Alas, Jason Ravnsborg continues to peddle Islamophobia to get local Republican delegates to overlook his lack of qualifications and nominate him for Attorney General. An eager reader submits this flyer advertising Ravnsborg’s next great slideshow to stoke Pennington County Republican women’s fears of Sharia Law:
Whatever those sneaky Muslims are up to, Ravnsborg doesn’t appear to bagging many of them in his job as assistant to the state’s attorney in Union County. That county’s state’s attorney’s press releases list a lot of prosecutions, but none of Muslim-sounding dudes or sympathizers engaging in terrorism or civil rights violations, just the usual assortment of mostly Euro-names committing the usual assortment of small-town mischief. The lack of excitement must be why Ravnsborg can step away so often from his part-time job to affirm the fears of Republicans around the state of things that aren’t happening.
Lt. Mark Eisenbraun is with the Rapid City Police Department. He says video evidence is more powerful if an incident makes its way to court.
“The hope there is that this is one additional tool that police, law enforcement, can use to try and increase our effectiveness in prosecution and hopefully hold offenders accountable and protect victims,” Eisenbraun says [Lee Strubinger, “RCPD and PCSO to Implement Body Camera Program in January,” SDPB Radio, 2017.10.19].
That’s the conclusion of a study performed as Washington, D.C., rolled out its huge camera program. The city has one of the largest forces in the country, with some 2,600 officers now wearing cameras on their collars or shirts.
“We found essentially that we could not detect any statistically significant effect of the body-worn cameras,” says Anita Ravishankar, a researcher with the Metropolitan Police Department and a group in the city government called the Lab @ DC.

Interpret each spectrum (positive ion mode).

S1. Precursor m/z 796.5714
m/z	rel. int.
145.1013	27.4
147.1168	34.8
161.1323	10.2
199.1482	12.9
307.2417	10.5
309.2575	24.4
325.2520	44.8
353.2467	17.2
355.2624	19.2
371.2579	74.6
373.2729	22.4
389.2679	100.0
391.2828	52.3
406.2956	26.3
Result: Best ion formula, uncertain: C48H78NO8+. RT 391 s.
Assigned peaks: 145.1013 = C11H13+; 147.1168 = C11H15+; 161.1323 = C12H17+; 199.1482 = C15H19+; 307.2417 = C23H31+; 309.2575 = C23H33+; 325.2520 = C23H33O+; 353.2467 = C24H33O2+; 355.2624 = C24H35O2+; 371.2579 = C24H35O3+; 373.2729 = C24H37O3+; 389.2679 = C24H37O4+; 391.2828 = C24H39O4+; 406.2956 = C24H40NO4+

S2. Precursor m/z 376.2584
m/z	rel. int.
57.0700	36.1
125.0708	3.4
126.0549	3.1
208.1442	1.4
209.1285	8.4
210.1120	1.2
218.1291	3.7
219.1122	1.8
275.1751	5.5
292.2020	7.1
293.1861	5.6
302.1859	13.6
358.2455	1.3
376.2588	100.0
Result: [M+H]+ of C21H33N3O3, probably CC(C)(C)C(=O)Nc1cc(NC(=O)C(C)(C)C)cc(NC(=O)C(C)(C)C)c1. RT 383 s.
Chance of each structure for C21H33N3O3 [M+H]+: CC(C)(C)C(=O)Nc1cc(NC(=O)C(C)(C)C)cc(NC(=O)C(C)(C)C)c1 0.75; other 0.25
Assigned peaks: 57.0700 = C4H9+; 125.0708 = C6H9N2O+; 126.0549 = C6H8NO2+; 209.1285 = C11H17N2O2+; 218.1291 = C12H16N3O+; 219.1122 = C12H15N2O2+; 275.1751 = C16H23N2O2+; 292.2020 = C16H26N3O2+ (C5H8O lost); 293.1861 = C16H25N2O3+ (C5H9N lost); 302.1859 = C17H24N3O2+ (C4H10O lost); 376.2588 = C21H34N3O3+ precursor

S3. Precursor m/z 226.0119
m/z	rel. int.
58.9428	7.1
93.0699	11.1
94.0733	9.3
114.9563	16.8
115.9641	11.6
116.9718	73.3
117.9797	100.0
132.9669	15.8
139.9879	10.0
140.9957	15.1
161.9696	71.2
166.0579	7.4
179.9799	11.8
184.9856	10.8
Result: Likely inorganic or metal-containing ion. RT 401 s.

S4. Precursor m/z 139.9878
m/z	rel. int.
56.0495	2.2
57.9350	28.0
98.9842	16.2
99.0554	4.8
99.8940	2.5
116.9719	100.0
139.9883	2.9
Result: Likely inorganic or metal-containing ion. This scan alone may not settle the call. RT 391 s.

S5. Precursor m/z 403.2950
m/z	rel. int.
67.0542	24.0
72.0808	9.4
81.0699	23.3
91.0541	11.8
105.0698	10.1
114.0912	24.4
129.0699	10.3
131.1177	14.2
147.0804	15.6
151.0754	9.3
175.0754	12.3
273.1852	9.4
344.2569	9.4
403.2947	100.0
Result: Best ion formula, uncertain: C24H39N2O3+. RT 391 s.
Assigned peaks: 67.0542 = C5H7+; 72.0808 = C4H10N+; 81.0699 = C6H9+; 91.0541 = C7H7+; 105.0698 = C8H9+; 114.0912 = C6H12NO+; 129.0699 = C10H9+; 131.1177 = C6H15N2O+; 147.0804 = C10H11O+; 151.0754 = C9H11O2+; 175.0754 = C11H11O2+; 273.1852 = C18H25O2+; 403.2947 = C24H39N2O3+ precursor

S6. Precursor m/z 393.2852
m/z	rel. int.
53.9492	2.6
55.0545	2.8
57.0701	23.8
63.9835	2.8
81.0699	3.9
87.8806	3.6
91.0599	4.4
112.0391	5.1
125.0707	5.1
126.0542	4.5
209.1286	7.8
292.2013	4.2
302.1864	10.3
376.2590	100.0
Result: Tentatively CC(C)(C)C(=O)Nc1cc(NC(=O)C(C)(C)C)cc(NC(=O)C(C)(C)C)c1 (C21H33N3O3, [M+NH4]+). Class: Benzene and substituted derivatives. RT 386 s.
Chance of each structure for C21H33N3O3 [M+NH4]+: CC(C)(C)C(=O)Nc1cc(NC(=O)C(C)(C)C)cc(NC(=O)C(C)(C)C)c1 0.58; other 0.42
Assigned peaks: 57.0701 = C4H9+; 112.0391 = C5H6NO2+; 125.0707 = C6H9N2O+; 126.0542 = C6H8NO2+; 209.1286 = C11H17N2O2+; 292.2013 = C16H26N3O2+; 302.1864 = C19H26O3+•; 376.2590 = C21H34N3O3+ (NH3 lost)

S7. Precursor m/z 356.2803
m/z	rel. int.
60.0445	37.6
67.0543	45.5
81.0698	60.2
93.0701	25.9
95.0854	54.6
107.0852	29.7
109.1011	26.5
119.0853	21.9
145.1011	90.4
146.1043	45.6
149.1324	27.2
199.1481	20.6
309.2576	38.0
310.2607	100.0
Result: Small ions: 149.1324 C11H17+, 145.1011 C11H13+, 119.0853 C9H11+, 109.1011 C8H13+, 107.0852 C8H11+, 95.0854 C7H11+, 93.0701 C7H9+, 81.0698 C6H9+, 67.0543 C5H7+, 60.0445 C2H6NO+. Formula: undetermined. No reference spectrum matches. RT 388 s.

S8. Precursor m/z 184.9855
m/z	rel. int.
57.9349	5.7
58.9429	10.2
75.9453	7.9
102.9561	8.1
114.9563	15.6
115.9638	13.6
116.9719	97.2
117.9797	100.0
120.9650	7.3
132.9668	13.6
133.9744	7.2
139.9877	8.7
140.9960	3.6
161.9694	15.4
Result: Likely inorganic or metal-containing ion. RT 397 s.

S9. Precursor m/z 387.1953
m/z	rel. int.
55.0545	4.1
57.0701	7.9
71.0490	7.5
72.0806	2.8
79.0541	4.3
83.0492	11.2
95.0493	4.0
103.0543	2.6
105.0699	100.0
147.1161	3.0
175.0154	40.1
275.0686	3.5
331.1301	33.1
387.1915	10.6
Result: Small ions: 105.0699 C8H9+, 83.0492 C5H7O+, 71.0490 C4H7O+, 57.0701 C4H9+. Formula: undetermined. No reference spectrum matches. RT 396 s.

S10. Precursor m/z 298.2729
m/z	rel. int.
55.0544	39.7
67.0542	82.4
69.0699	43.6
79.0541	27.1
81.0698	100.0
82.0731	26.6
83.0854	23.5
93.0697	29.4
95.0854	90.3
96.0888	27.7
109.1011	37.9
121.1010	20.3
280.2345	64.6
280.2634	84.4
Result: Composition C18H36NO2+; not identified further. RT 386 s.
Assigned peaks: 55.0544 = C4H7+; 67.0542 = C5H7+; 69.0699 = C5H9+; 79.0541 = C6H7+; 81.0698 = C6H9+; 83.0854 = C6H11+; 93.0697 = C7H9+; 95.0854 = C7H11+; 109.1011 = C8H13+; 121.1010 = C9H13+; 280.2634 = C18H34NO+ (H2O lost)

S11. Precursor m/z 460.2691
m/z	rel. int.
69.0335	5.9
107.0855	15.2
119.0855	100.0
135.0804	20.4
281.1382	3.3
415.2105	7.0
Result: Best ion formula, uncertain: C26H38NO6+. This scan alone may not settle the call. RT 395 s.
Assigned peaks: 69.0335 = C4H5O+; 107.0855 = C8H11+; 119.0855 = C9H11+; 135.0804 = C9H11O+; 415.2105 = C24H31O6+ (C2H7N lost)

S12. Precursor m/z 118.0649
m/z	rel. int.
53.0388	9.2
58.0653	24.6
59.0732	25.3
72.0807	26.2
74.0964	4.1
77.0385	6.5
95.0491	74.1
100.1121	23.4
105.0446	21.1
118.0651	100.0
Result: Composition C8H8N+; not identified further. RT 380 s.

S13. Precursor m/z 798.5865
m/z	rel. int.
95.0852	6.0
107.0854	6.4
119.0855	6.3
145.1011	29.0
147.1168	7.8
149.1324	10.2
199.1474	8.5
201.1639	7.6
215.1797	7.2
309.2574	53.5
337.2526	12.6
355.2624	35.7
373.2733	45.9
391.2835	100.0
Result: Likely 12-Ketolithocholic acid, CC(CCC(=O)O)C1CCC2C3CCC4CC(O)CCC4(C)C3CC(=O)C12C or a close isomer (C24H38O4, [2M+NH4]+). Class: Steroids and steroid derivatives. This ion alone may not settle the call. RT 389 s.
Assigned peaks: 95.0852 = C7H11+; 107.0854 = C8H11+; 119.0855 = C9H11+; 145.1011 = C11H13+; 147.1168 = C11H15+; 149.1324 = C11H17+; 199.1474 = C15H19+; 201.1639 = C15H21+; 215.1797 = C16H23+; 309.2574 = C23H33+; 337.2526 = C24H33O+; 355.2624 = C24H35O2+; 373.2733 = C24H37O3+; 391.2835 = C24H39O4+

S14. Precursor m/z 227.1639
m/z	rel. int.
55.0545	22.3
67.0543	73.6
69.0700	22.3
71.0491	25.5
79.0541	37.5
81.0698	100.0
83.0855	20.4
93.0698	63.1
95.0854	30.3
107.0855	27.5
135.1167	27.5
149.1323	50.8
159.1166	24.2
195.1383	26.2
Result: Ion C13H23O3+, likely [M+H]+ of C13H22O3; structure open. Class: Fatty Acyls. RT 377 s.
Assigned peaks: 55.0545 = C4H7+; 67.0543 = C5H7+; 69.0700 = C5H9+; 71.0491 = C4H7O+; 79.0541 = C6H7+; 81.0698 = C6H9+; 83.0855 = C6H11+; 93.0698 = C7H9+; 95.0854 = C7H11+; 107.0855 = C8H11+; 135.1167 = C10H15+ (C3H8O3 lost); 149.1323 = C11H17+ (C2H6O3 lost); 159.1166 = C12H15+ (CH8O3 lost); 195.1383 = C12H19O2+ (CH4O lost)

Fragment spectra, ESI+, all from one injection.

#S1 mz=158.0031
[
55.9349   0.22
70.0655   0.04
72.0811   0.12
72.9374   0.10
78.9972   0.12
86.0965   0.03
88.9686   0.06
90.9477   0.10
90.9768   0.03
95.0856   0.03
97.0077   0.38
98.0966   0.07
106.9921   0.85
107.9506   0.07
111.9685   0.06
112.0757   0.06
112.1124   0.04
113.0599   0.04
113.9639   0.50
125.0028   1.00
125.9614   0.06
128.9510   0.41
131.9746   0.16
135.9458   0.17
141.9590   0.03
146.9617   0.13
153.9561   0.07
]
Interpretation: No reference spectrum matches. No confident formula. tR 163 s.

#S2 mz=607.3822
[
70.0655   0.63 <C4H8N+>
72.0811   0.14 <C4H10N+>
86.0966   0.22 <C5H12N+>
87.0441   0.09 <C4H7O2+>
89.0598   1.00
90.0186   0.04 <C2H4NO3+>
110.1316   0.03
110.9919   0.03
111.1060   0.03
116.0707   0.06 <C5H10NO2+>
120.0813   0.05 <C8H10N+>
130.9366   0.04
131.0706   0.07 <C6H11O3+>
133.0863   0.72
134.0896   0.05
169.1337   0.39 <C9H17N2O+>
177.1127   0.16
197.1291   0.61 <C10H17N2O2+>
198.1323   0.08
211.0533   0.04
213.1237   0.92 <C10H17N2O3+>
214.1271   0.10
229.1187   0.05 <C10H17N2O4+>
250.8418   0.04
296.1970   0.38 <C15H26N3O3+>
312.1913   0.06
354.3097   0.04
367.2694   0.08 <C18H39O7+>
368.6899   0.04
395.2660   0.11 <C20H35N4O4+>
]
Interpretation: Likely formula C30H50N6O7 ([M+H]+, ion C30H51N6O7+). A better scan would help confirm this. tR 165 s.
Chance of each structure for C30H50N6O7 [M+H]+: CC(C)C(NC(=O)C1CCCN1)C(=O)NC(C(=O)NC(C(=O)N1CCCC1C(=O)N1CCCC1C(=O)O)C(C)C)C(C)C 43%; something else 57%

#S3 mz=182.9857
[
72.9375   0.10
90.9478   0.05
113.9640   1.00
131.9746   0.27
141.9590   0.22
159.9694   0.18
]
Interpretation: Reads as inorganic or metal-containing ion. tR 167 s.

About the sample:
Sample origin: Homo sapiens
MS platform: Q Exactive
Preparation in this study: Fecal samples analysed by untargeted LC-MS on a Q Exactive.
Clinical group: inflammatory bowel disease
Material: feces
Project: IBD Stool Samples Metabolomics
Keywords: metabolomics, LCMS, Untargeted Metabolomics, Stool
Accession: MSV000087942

“I think we’re surprised by the result. I think a lot of people were suggesting that the body-worn cameras would change behavior,” says Chief of Police Peter Newsham. “There was no indication that the cameras changed behavior at all.”
Perhaps, he says, that is because his officers “were doing the right thing in the first place.”
In the wake of high-profile shootings, many police departments have been rapidly adopting body-worn cameras, despite a dearth of solid research on how the technology can change policing.
Think about it, Rapid City: you have $300,000 of your own money to spend on public safety. Are you sure you want to spend that money in an effort to get different results from the statistical shrug the D.C. evidence shows? Or might there be some other, less costly activities in which you could invest that money to improve law enforcement outcomes?
Sistak doesn’t mention his party affiliation in his announcement, but he hits some proper progressive notes about the need to raise South Dakota’s workforce-repelling lowest wages in the nation and protecting South Dakota’s natural treasures for generations to come. He speaks of protecting services for veterans and protecting health care and the insurance exchange (if it survives the Cassidy-Graham chain saw) for all South Dakotans.
Folks, I want to represent you not only to make change, but to bring the dignity and character back to Pierre that South Dakota’s constituents deserve in an elected official. I want to give you a voice that we can all be proud of. I want to continue being your friend and neighbor, and to have a relationship with each and every constituent in my district. I want to be a legislator that you can call, write, email, or just have a cup of coffee with to ensure that I am hearing from you first-hand. And with these relationships, I hope that I will be so privileged as to earn your trust. I want each and every one of you to know that I will work tirelessly for you, whether we agree on every issue or not.
To make this happen, I need your support. In 2018, I’m asking you to vote for me for District 35 House, and together we can make South Dakota shine once more [Bo Sistak, Facebook post, 2017.09.20].
Make South Dakota Shine Once More—that’s how we Democrats translate Trump’s successful campaign slogan, right?